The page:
Balsillie School of International Affairs
Food safety issues in China have received much scholarly attention, yet few studies systematically examined this matter through the lens of trust. More importantly, little is known about the transformation of different types of trust in the dynamic process of food production, provision, and consumption. We consider trust as an evolving interdependent relationship between different actors. We used the Beijing County Fair, a prominent ecological farmers’ market in China, as an example to examine the transformation of trust in China’s alternative food networks. We argue that although there has been a disruption of institutional trust among the general public since 2008 when the melamine-tainted milk scandal broke out, reconstruction of individual trust and development of organizational trust have been observed, along with the emergence and increasing popularity of alternative food networks. Based on more than six months of fieldwork on the emerging ecological agriculture sector in 13 provinces across China as well as monitoring of online discussions and posts, we analyze how various social factors—including but not limited to direct and indirect reciprocity, information, endogenous institutions, and altruism—have simultaneously contributed to the transformation of trust in China’s alternative food networks. The findings not only complement current social theories of trust, but also highlight an important yet understudied phenomenon whereby informal social mechanisms have been partially substituting for formal institutions and gradually have been building trust against the backdrop of the food safety crisis in China.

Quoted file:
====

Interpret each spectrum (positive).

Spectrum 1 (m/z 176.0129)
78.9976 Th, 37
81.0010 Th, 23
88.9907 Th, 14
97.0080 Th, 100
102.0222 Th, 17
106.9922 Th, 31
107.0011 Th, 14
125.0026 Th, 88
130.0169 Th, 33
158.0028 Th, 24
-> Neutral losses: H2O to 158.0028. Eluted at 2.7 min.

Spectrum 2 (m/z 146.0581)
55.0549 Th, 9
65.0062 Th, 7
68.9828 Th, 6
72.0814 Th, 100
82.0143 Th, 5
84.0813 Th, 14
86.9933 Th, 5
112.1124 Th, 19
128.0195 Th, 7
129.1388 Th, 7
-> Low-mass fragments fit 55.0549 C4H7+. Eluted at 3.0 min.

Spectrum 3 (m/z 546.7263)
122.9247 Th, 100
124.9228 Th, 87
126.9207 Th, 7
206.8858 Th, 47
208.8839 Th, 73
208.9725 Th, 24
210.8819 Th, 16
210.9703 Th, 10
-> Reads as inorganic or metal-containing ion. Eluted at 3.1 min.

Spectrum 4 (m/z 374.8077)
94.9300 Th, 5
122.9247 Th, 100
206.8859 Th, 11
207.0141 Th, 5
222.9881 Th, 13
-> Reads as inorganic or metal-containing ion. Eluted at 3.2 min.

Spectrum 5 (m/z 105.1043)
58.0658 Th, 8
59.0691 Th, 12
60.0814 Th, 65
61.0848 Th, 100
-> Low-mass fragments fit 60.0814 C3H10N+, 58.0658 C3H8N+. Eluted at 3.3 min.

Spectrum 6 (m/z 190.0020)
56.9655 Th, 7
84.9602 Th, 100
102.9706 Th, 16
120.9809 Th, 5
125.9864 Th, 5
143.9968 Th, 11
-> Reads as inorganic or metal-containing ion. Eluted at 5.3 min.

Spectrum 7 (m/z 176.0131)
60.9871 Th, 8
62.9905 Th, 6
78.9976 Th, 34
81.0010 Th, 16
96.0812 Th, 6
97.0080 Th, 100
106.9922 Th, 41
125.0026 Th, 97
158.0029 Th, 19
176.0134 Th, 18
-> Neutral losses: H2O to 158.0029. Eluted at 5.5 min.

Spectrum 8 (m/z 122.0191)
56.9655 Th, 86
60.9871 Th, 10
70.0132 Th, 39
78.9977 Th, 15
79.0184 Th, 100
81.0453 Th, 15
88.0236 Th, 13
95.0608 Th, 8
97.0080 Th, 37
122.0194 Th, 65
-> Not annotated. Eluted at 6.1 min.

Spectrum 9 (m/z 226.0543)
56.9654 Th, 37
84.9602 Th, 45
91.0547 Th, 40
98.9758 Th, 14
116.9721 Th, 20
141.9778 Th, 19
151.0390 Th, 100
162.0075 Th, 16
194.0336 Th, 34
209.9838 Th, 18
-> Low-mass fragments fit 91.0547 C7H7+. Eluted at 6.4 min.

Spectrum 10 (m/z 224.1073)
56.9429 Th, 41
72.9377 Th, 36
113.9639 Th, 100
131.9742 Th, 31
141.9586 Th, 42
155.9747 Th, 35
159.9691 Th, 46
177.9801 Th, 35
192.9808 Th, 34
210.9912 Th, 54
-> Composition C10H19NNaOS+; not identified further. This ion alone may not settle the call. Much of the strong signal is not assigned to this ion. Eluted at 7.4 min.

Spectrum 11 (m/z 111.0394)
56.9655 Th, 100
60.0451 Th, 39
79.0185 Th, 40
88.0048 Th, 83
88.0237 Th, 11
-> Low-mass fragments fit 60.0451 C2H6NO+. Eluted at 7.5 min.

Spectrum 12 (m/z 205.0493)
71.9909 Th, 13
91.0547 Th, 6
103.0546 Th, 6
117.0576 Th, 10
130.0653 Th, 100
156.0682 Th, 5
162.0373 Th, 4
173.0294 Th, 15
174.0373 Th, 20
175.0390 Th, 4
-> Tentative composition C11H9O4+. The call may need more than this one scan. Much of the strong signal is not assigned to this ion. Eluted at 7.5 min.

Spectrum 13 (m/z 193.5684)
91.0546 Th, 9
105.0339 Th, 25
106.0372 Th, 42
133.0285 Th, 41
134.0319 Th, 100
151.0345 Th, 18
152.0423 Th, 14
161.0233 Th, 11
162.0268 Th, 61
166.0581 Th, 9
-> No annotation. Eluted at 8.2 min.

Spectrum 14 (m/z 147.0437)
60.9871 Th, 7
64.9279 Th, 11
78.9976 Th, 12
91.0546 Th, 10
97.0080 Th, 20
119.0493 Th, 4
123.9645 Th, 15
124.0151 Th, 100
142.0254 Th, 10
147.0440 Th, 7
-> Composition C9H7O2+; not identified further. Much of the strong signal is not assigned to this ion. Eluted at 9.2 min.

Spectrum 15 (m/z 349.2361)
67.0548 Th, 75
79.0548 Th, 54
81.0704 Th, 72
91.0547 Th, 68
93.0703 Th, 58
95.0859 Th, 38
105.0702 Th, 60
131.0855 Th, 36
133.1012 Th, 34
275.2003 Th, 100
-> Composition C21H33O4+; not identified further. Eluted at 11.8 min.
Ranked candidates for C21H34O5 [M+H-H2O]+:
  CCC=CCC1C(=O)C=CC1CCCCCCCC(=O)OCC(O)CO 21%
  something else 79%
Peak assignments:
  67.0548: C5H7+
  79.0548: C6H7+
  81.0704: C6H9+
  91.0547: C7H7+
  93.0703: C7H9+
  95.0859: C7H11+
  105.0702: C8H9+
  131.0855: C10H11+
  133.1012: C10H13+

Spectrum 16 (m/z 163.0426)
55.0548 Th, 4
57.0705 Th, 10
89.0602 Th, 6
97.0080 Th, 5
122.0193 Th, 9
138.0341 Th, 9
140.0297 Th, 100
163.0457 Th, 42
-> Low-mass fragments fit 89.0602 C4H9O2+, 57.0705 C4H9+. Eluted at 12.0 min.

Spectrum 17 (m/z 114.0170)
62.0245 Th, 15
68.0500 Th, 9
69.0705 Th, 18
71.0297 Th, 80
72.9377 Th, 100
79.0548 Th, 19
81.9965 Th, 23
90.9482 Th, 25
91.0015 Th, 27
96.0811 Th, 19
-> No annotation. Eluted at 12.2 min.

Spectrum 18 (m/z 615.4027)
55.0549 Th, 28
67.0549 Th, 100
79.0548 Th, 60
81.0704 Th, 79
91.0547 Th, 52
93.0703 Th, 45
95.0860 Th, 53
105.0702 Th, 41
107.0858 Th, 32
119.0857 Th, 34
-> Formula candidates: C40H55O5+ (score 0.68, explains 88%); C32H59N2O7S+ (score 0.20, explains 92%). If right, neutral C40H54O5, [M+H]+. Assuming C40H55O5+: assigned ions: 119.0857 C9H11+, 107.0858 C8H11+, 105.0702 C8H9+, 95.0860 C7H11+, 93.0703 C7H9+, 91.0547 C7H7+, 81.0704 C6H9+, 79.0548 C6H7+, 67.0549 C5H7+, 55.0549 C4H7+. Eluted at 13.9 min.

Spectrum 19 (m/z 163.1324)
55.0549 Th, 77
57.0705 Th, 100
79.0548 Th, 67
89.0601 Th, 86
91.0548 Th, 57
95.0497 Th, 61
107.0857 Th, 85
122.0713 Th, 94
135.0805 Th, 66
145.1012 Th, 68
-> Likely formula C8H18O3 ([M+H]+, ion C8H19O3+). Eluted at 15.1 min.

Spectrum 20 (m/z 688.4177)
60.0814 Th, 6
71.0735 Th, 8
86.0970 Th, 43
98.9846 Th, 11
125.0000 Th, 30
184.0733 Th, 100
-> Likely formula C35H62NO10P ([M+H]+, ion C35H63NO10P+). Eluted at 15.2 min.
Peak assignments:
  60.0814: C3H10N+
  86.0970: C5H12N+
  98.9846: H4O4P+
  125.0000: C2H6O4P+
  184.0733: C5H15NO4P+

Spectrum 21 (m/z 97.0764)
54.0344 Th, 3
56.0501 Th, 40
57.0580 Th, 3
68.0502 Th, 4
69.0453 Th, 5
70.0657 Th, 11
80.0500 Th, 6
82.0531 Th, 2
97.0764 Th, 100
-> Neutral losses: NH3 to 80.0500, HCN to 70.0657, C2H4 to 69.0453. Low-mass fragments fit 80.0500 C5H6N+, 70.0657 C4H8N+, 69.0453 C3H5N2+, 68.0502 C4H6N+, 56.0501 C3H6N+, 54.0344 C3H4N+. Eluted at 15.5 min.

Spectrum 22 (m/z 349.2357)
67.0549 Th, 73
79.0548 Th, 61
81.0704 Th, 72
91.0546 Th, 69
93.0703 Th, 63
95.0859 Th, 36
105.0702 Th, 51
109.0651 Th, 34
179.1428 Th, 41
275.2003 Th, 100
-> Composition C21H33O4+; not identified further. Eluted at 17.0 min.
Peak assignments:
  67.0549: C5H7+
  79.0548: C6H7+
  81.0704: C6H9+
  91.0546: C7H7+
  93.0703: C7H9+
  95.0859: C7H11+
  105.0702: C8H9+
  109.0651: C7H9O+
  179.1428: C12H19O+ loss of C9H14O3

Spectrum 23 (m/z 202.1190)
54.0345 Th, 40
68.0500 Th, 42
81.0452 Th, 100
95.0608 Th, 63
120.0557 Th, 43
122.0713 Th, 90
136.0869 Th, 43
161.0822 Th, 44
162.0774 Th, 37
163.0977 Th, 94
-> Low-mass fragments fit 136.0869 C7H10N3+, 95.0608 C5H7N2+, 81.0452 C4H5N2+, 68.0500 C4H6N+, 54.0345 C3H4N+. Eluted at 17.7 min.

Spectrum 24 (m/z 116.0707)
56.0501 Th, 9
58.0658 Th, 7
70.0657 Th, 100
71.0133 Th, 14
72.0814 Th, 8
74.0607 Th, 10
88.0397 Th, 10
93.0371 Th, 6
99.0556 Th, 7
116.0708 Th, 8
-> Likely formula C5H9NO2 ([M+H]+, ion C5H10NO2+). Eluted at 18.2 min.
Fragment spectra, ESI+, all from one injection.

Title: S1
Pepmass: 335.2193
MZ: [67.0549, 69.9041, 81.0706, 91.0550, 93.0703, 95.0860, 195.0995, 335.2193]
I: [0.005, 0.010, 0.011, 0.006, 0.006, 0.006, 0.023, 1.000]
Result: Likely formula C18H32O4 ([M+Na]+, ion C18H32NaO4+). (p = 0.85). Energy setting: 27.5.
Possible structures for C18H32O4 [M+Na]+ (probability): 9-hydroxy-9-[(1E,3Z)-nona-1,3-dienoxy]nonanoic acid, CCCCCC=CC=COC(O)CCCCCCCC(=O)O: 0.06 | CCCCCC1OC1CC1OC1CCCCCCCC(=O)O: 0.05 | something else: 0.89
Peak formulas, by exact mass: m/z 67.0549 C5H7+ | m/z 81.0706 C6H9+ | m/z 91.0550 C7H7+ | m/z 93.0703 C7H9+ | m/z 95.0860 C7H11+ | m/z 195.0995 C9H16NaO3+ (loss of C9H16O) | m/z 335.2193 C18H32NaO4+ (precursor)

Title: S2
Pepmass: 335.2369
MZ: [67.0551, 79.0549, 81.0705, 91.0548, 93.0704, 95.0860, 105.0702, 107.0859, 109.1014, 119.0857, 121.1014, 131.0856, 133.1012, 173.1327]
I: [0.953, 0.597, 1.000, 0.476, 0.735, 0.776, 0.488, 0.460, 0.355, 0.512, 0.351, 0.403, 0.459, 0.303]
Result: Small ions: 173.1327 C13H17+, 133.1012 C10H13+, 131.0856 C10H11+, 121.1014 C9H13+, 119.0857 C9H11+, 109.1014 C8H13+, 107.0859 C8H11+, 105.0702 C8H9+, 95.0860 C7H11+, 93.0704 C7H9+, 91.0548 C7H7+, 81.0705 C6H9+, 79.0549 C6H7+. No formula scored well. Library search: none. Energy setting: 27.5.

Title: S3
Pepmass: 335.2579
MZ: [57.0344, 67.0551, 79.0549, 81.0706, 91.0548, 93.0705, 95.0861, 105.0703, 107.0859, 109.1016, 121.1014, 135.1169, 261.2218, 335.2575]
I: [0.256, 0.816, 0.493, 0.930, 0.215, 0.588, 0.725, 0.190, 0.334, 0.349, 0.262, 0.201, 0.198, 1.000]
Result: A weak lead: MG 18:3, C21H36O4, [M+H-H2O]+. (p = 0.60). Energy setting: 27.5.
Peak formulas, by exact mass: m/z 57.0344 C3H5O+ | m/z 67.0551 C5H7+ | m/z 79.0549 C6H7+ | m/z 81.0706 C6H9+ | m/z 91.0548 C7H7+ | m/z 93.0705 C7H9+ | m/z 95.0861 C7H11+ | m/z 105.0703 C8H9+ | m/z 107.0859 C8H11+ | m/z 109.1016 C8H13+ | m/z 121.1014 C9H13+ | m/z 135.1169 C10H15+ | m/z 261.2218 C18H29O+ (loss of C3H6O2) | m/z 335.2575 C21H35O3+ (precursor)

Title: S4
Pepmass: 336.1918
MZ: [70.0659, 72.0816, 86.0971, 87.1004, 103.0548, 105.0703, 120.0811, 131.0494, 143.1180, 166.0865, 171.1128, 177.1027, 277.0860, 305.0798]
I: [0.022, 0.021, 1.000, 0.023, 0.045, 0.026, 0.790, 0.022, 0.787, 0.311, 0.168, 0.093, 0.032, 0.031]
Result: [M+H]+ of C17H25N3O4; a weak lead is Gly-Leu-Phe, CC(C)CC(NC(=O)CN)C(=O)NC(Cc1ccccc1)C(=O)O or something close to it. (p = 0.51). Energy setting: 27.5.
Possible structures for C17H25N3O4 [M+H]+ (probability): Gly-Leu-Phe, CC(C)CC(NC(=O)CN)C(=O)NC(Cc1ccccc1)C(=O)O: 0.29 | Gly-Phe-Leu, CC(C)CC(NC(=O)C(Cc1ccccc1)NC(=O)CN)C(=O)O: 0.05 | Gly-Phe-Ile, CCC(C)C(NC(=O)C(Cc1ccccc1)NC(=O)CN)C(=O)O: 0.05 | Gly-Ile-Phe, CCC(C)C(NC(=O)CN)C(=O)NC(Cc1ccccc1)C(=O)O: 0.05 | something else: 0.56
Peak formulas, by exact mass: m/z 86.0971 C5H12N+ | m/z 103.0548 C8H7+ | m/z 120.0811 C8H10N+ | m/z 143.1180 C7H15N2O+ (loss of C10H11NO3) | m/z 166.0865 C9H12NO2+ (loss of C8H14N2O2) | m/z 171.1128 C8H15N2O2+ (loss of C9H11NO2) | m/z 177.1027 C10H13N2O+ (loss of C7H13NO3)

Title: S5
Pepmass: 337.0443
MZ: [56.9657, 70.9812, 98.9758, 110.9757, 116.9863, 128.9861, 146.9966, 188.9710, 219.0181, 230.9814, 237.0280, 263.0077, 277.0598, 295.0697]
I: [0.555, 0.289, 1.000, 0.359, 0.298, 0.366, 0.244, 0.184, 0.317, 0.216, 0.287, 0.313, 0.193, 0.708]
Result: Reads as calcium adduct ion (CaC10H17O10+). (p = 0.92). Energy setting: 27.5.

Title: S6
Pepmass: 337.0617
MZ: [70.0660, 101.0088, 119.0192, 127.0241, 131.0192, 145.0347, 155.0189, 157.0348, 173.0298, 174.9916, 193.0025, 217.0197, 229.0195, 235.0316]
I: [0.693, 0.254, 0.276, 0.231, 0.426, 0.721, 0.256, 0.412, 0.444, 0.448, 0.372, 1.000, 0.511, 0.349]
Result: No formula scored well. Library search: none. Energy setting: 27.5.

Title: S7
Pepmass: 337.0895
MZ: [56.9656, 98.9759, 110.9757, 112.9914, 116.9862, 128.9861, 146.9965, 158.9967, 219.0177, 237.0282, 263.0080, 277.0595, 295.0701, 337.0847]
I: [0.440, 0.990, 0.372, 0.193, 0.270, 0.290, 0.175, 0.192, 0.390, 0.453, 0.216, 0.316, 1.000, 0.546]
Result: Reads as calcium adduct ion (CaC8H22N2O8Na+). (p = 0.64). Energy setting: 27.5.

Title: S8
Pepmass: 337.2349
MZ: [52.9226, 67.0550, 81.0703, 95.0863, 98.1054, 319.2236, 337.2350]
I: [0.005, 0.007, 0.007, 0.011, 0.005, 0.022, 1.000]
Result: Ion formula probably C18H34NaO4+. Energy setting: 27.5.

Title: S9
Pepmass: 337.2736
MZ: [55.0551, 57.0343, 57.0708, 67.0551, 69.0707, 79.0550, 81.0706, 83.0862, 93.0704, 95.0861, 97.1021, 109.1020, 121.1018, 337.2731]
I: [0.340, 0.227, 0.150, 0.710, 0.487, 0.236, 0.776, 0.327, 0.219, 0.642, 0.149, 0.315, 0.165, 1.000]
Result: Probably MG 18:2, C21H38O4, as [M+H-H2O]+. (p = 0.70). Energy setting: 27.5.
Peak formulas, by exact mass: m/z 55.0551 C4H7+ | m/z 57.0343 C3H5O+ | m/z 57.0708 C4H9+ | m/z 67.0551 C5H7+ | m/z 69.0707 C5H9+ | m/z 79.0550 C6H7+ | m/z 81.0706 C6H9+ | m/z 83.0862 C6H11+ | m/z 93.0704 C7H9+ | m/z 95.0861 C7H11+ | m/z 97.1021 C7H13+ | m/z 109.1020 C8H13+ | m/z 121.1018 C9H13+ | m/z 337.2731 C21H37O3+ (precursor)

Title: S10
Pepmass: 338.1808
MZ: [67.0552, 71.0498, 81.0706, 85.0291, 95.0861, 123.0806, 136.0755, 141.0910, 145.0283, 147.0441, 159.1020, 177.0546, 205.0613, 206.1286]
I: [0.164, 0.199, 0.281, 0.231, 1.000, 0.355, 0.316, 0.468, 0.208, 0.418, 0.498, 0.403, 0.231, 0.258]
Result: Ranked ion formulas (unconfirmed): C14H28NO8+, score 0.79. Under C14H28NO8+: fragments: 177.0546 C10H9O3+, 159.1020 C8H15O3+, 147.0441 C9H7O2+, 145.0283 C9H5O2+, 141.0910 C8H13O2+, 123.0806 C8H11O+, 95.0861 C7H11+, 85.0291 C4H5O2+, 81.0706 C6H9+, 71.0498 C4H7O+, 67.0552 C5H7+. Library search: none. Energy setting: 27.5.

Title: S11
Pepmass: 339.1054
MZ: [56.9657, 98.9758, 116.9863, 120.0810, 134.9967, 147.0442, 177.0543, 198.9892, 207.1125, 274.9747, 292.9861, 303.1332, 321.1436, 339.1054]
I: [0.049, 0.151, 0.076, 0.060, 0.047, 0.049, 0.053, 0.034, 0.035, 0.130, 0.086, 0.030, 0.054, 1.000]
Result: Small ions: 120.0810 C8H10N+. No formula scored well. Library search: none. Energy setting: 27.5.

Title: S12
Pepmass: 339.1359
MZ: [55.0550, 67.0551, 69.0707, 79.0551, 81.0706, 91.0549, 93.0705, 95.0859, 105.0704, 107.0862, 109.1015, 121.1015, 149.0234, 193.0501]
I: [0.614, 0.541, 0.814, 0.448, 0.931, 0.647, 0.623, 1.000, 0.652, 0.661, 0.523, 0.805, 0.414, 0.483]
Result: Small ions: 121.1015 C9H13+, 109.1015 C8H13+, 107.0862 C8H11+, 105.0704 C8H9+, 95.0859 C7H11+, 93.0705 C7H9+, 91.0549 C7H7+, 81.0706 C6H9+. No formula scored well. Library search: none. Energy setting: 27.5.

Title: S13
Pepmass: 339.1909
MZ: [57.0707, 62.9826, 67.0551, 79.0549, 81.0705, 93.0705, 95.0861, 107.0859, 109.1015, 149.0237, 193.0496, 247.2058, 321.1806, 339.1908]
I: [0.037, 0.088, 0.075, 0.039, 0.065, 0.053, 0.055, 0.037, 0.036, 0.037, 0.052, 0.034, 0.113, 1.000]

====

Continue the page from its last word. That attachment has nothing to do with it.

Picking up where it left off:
Wang, R. Y., Z. Si, C. N. Ng, and S. Scott. 2015. The transformation of trust in China’s alternative food networks: disruption, reconstruction, and development. Ecology and Society 20(2): 19. DOI: http://dx.doi.org/10.5751/ES-07536-200219